I'd look for a better teacher, one who can work with you before your confidence is so affected that you want to get off.

Parelli is quite controversial, Google the video where she randomly whacks the blind horse.

wiccamum Sat 10-Sep-16 21:46:33

Booboo, that sounds just what she was trying to get me to do, to use my core and relax my arms, but I've never been on the lunge before. Using the lunge might have made me feel more comfortable. I have done a lot of work without stirrups, and I must say any lesson where I have started with a bit of stirrup work has always gone well. I think the teacher wants me back on this particular horse for my next lesson, so I will suggest a bit of stirrup work to get my core up.

I haven't seen any of the parelli videos yet, will view them objectively.

Blackberryandapplejam Sat 10-Sep-16 21:55:24

I'd stay clear of Pirelli.

It's difficult in lessons, but if I'm riding a horse that I'm feeling uncomfortable on I would stay in walk and concentrate on regular rein changes, until I'm feeling confident enough to do a couple of strides of trot, then back down to walk, stand etc. Better to do less and keep confident than to have a confidence wobble.

wiccamum Sat 10-Sep-16 22:07:25

I think that was the problem, I was going straight in with this new horse. It would have been better to work on some transitions first, until I felt comfortable.

Thanks for the replies. I'm not going crazy, just need some time (and maybe one of the other teachers). A confidence wobble, but not the end! πŸ‡

Pixel Sun 11-Sep-16 00:24:42

I was going to say similar. The teacher shouldn't have made you carry on trotting if it was obvious you were not comfortable as that is hardly going to help you relax and deal with a more sparky horse. I would suggest plenty of walking, changes of rein, halts etc until you feel the horse is really listening to you and you are both relaxed, then introduce short trots into the mix. Try and concentrate on keeping a rhythm (count under your breath if you want) as this will discourage the horse from speeding up and getting away from you (I also find it helps keep my own anxiety in check) . Half halts are good for making you feel more in control too.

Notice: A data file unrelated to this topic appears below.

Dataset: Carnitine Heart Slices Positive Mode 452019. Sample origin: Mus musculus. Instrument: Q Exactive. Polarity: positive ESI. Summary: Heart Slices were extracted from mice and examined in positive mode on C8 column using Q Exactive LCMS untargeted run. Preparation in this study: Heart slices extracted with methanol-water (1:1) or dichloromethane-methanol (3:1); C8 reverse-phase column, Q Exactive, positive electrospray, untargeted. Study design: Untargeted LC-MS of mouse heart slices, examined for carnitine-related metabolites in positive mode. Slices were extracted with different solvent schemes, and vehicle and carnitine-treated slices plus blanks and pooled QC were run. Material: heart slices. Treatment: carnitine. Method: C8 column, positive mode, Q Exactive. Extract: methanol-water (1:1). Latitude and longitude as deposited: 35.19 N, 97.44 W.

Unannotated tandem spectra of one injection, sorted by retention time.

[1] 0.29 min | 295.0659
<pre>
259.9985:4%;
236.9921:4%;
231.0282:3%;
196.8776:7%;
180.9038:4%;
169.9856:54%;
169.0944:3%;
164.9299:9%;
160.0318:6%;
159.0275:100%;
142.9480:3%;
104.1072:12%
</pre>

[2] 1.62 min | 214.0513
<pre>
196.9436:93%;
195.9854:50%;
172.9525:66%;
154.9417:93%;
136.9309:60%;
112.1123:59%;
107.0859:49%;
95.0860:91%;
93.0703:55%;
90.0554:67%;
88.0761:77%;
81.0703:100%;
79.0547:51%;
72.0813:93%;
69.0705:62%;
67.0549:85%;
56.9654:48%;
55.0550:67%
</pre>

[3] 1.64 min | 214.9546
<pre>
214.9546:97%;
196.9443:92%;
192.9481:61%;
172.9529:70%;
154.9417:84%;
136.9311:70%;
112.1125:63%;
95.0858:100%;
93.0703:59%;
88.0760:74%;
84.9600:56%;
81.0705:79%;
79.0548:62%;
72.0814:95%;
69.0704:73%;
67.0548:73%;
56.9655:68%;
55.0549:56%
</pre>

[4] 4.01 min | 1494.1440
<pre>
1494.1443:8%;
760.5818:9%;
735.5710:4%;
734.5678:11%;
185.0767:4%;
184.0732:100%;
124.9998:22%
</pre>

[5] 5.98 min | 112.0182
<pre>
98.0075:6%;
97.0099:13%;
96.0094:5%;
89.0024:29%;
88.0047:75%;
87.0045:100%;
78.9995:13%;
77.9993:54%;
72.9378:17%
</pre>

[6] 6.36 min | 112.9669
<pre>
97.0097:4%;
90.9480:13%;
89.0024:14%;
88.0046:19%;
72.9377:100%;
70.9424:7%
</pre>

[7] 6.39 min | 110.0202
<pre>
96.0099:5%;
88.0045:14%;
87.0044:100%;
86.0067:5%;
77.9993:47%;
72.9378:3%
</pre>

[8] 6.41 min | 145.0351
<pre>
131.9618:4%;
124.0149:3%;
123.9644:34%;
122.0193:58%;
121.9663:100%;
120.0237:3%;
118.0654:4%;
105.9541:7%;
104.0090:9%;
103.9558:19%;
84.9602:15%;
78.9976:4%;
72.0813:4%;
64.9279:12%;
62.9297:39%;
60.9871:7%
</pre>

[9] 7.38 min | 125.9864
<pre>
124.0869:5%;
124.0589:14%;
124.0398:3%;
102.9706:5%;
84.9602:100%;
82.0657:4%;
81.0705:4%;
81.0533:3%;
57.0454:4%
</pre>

Once you are more confident that you can stop if you want then you will probably enjoy riding a more responsive horse. Your cob sounds lovely but if later on you want to progress to more complicated movements then 'occasionally plodding' might begin to feel like hard work. I would think it's worth having another go with the mare but have a chat with the instructor beforehand and explain you'd like to take it easy this time as you don't want to knock your confidence at this stage. If you still feel she's too much for you then don't be afraid to say so. You can pick up all sorts of bad habits if you are nervous on a horse and it's very hard to break them.

wiccamum Sun 11-Sep-16 11:00:20

Thanks Pixel. Yes, the cob is absolutely lovely, but he can feel like hard work sometimes.
I've slept on it, and decided to try lessons at a different riding centre ( one I have been to before for organised trecks). They've started providing lessons, so I think a few intensive one-2-ones, in a different setting will do me good. The problem with the current school I go to is there is no guarantee of which teacher I will get (I have tried to request certain teachers before, and they can't always do it)I will explain everything that happened and where I want to start from. All the suggestions have been great. I still feel this school has taught me a lot, they are really hot on technique, I just can't seem to get on with this particular combination of horse and instructor.